Any.DO: I love lists and I have tried out a lot of different to do list apps on my phone. I find I like different ones for different things. What I really like about the Any.DO app is their "Someday" lists. I use it to keep track of the things I don't want to (or can't) do immediately and don't have to be done by a specific date. We have a few fiddly little house projects that need to be done -- things like stripping off 8 layers of paint from some heating vents because we can't buy replacements for them. If I find myself with a large chunk of time and nothing to do, I'll pull up my someday list and find a project to start.
Chore List Managers: I am bad at chores. I am really, really bad at chores. Please do not ask me how long laundry sits before it gets put away. My husband is much better at them. We've jokingly said that maybe we need to do use something like Chore Hero to help get all the weekly chores done. I've played around CARROT, which is an app that will get angry at you if you don't do your to do items. I find making it angry amusing rather than motivating but I have to confess that I do like the sound it makes when you've accomplished enough to level up.
Menstrual Cycle Trackers such as iPeriod: Pretty much every time I go to the doctor, I get asked the date of first day of my last menstrual cycle. And pretty much every single time, I've forgotten they were going to ask me that question. Before the smartphone era, I used to ask to see a calendar and I'd totally end up guessing. No more! Now I reach for my bag, apologize to doctor for grabbing my phone, and quickly pull up the correct answer.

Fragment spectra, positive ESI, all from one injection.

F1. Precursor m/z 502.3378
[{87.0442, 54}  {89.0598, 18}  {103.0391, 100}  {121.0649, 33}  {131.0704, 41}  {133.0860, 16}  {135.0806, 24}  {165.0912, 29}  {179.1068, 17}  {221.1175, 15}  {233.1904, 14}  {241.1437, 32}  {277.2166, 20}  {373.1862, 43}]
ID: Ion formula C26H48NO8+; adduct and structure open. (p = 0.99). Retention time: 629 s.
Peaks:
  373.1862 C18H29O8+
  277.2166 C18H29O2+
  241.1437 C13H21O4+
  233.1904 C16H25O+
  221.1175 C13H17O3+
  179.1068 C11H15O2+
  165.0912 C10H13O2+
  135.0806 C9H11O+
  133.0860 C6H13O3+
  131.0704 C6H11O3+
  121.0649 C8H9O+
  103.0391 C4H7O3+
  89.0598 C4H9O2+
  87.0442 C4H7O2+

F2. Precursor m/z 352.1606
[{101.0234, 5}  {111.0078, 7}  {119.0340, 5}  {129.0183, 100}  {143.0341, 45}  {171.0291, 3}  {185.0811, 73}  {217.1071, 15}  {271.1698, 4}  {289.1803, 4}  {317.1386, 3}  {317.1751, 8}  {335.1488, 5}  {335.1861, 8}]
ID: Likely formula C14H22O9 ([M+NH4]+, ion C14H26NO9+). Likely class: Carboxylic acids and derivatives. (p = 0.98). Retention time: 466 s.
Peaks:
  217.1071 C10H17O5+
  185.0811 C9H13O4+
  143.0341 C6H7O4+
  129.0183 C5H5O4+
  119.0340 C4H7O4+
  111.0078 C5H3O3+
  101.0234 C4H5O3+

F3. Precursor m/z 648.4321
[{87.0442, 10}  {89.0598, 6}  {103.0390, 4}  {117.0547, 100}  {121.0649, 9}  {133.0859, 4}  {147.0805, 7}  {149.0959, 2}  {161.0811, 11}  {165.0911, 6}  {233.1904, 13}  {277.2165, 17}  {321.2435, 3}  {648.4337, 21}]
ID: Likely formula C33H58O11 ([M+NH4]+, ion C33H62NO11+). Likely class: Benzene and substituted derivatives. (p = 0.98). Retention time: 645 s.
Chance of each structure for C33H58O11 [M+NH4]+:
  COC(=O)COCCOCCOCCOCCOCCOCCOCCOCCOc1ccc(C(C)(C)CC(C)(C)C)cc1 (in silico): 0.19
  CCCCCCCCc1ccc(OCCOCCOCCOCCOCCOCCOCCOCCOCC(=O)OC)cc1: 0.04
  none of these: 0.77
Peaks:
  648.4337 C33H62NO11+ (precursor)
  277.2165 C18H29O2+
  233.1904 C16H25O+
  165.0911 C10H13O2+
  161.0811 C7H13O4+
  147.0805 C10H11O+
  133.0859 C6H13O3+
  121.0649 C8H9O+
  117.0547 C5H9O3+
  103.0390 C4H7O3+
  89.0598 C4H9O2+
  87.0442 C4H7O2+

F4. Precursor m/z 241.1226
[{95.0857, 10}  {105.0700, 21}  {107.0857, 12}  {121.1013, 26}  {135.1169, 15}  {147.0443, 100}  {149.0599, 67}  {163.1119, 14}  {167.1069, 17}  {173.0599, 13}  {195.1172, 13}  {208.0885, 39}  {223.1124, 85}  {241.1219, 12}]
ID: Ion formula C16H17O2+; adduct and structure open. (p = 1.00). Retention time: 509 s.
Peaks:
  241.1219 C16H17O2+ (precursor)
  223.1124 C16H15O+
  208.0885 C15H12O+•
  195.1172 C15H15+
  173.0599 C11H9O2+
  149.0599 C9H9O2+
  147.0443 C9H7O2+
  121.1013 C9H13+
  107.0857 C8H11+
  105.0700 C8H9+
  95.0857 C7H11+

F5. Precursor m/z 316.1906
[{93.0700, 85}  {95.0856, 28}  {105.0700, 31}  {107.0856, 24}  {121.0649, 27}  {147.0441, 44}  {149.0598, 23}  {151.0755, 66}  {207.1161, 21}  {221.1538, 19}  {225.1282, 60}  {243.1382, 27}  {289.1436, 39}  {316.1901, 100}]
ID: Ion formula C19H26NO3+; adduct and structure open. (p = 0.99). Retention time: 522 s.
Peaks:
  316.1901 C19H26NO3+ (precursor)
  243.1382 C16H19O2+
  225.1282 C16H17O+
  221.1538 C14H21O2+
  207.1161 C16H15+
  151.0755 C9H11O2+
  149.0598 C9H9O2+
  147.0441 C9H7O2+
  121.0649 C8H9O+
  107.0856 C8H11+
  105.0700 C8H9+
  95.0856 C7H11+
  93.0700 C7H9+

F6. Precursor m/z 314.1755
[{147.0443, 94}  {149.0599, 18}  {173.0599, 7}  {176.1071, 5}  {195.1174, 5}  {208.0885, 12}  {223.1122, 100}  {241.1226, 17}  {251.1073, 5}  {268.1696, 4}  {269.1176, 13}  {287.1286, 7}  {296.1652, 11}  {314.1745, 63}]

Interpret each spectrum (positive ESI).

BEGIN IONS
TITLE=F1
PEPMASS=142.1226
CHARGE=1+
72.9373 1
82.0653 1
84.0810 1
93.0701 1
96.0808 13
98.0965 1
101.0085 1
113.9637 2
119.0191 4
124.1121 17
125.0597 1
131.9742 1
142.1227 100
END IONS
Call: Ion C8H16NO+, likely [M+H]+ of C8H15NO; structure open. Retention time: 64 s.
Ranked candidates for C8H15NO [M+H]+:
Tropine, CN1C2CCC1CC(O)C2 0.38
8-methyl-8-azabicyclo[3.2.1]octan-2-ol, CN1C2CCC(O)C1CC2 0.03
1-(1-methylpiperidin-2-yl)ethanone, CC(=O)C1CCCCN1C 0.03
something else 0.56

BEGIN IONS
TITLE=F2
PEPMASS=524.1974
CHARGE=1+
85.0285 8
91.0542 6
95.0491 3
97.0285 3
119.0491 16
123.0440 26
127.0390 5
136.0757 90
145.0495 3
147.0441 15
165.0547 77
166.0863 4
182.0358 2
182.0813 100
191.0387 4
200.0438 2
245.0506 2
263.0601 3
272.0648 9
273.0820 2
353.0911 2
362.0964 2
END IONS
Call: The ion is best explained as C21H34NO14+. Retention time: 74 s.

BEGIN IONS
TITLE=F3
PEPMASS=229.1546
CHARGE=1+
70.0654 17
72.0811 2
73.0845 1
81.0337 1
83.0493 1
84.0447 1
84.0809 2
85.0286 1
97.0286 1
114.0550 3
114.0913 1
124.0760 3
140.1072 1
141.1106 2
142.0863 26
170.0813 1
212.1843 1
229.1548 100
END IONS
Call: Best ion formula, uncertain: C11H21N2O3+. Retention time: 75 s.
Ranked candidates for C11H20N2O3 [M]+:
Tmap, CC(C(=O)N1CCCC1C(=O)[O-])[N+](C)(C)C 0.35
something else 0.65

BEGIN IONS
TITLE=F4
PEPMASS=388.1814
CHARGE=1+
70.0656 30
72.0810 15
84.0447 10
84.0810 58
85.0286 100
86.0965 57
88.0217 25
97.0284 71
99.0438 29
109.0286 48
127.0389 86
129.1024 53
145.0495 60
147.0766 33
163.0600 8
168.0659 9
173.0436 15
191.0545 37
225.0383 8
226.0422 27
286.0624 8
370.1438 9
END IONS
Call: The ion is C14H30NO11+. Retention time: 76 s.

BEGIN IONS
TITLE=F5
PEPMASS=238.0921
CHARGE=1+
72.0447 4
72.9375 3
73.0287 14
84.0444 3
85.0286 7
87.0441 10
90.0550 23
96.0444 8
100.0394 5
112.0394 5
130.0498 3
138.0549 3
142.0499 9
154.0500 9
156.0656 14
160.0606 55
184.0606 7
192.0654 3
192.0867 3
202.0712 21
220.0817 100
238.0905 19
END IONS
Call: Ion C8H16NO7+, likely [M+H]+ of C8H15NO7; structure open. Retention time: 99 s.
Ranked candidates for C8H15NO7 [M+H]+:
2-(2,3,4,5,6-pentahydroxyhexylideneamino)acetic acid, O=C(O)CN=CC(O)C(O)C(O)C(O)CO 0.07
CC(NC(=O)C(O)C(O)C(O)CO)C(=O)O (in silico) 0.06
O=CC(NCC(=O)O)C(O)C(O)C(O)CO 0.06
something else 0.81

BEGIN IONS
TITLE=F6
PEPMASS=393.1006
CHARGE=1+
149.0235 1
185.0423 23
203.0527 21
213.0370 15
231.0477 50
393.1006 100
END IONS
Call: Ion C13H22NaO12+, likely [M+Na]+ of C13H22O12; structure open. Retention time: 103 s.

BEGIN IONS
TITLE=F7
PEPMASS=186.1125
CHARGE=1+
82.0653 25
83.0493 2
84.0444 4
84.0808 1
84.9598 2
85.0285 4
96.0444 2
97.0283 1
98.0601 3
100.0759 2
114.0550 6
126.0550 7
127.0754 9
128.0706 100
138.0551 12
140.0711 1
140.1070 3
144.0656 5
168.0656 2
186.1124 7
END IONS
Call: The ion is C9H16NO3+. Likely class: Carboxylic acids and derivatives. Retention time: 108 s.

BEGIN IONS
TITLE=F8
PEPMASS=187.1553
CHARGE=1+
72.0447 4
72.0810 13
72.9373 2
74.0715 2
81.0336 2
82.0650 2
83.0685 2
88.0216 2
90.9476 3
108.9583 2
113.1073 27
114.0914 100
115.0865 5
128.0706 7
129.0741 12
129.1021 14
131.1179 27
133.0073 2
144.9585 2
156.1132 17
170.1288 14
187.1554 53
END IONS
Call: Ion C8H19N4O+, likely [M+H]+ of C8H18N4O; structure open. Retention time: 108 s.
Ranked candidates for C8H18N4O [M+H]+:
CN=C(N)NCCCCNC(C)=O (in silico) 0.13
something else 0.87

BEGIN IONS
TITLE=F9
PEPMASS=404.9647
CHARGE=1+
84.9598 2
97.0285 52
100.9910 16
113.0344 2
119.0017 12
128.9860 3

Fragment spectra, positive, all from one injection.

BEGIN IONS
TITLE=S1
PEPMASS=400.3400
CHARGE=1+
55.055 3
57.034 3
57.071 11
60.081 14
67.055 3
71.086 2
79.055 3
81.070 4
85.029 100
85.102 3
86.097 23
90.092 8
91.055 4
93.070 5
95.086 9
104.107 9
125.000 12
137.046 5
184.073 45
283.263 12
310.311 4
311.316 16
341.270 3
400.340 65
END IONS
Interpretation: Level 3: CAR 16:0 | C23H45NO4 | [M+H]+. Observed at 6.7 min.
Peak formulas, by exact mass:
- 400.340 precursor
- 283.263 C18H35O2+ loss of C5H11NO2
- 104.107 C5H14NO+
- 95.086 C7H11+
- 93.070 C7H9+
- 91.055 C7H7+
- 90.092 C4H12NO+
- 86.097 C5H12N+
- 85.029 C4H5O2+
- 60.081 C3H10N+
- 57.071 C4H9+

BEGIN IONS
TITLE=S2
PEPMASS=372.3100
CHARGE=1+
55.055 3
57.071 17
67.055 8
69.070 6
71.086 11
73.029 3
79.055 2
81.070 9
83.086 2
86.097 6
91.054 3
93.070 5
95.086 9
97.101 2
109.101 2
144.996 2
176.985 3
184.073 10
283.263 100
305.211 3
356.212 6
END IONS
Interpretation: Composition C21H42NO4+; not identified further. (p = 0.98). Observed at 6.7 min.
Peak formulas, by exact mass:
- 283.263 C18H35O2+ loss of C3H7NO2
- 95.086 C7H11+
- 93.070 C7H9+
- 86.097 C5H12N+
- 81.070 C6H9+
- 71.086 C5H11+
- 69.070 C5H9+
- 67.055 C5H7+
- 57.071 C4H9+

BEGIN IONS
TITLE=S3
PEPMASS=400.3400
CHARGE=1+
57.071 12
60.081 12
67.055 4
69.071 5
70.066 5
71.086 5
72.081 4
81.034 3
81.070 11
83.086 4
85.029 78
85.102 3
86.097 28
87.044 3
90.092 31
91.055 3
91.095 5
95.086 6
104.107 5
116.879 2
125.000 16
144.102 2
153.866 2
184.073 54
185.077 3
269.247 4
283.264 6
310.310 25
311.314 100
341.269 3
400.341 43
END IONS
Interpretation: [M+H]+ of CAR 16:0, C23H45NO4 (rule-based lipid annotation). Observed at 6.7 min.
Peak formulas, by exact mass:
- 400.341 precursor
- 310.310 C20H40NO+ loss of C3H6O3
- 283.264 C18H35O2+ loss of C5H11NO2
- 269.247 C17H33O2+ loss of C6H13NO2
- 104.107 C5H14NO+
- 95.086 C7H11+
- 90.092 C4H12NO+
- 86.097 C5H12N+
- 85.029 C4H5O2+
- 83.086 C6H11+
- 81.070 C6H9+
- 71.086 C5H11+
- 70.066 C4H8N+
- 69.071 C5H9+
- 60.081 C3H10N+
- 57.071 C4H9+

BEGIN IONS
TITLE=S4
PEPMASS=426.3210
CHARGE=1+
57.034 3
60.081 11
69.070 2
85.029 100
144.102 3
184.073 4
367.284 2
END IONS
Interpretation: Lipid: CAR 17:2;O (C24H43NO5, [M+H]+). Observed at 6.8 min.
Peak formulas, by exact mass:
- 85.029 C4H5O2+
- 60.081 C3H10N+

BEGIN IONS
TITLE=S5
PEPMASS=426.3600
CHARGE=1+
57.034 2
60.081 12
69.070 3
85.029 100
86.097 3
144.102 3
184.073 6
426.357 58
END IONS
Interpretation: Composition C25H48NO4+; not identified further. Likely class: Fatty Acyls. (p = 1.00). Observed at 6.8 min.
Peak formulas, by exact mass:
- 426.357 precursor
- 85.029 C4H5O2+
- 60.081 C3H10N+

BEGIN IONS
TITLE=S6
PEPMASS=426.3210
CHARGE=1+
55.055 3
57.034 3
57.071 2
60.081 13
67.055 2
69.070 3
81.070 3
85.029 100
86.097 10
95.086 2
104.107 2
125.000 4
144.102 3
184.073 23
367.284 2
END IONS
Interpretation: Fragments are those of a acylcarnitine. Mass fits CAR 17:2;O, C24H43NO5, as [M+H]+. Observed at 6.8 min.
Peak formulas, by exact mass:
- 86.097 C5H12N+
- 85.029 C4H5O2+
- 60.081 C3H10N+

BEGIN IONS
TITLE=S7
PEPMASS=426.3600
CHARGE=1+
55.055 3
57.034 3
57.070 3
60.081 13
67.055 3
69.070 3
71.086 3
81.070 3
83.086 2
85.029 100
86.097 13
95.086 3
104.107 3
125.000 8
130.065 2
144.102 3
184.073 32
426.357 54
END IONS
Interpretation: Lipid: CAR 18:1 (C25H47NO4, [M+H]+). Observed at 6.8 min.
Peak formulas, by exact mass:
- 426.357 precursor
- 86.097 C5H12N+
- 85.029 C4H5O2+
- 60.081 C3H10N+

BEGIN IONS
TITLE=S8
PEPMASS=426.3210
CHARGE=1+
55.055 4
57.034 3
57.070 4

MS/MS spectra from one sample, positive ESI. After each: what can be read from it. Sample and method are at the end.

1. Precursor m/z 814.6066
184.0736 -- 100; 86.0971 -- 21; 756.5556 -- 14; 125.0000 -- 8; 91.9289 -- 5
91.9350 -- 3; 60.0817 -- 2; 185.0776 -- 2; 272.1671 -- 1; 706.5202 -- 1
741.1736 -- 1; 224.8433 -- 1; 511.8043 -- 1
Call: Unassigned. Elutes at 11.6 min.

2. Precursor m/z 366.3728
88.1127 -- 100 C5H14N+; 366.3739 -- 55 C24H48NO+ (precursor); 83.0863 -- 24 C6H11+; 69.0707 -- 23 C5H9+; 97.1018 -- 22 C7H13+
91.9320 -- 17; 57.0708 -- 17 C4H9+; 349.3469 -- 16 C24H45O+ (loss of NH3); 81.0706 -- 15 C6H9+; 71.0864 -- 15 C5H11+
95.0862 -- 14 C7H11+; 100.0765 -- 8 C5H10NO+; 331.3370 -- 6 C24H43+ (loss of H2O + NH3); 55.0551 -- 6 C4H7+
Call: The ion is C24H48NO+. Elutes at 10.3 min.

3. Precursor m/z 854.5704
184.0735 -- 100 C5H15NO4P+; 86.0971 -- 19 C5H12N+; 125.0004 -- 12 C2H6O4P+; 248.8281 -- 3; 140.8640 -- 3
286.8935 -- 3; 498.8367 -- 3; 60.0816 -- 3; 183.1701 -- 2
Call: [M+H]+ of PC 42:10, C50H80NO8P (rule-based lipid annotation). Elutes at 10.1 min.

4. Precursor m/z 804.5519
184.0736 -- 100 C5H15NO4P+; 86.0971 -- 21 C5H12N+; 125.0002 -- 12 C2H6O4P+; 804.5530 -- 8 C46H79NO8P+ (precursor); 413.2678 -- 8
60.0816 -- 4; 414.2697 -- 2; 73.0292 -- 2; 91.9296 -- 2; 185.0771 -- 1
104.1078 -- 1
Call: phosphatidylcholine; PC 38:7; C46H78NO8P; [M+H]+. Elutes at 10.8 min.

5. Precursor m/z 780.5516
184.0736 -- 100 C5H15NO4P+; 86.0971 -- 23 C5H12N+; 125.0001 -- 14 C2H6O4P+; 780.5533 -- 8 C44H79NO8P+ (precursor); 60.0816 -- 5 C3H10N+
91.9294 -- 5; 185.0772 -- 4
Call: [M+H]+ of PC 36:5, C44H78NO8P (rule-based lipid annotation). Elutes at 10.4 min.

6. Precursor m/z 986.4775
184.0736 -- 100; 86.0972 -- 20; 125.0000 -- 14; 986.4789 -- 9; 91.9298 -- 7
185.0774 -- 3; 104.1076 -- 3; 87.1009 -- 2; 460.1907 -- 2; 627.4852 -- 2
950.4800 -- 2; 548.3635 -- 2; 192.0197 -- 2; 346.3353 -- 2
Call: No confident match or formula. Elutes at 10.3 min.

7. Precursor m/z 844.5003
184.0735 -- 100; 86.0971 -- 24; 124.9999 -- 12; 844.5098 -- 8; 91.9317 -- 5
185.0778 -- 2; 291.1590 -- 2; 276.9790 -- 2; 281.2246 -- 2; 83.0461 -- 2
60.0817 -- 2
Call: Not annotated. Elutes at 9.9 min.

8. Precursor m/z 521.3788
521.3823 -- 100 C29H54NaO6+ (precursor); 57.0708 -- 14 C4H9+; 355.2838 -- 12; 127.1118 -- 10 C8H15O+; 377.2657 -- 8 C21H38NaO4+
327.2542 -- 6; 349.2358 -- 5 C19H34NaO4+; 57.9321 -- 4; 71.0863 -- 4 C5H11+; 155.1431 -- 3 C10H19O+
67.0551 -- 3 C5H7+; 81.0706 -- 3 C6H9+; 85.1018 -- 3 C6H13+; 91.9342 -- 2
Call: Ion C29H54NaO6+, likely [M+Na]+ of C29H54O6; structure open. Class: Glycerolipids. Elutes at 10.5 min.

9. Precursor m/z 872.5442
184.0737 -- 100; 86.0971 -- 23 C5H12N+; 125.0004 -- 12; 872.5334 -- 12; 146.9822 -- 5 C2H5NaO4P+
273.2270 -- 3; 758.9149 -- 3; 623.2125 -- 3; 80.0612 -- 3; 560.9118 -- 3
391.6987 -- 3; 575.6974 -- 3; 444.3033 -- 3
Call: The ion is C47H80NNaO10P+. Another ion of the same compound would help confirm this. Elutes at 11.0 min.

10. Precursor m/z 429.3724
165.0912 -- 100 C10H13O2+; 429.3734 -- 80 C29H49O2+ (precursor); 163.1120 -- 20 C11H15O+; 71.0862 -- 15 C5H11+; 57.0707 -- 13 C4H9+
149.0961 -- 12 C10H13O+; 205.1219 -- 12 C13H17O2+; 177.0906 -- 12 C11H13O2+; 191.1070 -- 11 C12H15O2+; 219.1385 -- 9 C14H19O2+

UPS Mobile: Whether you are the one doing the shipping or waiting for the delivery, UPS Mobile helps you track your packages. If you receive a lot of packages but find yourself missing them, try out UPS My Choice, which gives you more options and even allows you to easily reschedule or reroute your package (for a fee).
ArtKive: I bet your kids makes lots of wonderful art. They all do. Sometimes the volume of the art they produce can be a bit overwhelming. As much as you may want to save it all, that's not always a feasible option. ArtKive allows you preserve those masterpieces in a new way. Take a photo of it, store it and then at the end of the year turn those photos into a book.
Google Drive and Google Calendar: I love spreadsheets. Yes, I'm one of those people. I love that I can create a spreadsheet in Google Drive and access it anywhere. Or share it with my husband or coworkers. I love Google Calendar for the same reason.
Fitness Apps such as RunKeeper or Nike Training Club: I am showing my bias toward running a bit here because RunKeeper is the fitness app I use the most often. I don't use it exclusively for running -- I also track walks and stationary cycle workouts on it. Nike Training Club offers me some good cross-training workouts. I don't do yoga as much as I used to but I also have Pocket Yoga in my collection for those days when I need a good stretch.
ICE (In Case of Emergency) App: I very, very rarely leave the house without identification with one exception -- when I run on the trail. I have a hard time finding workout clothes that have pockets large enough for my house key, never mind finding ones that can fit my health card or drivers license. I don't do long runs so I don't have a fuel belt or run with a pack. What I do take on these runs is my phone. The ICE app makes me feel a little bit less paranoid about the fact that I don't have identification on me.
Unfuck Your Habit: Let's face it, there are time when organizing just seems overwhelming. These are the times when we can really benefit from community and from having someone kicking our butt while not accepting any excuses. I also like good before and after photos. Enter Unfuck Your Habit. Seeing that other people have successfully tamed the problem areas of their living spaces -- and the daily no excuses prompt -- helps motivate me on the lazy days.
What do you use to get organized?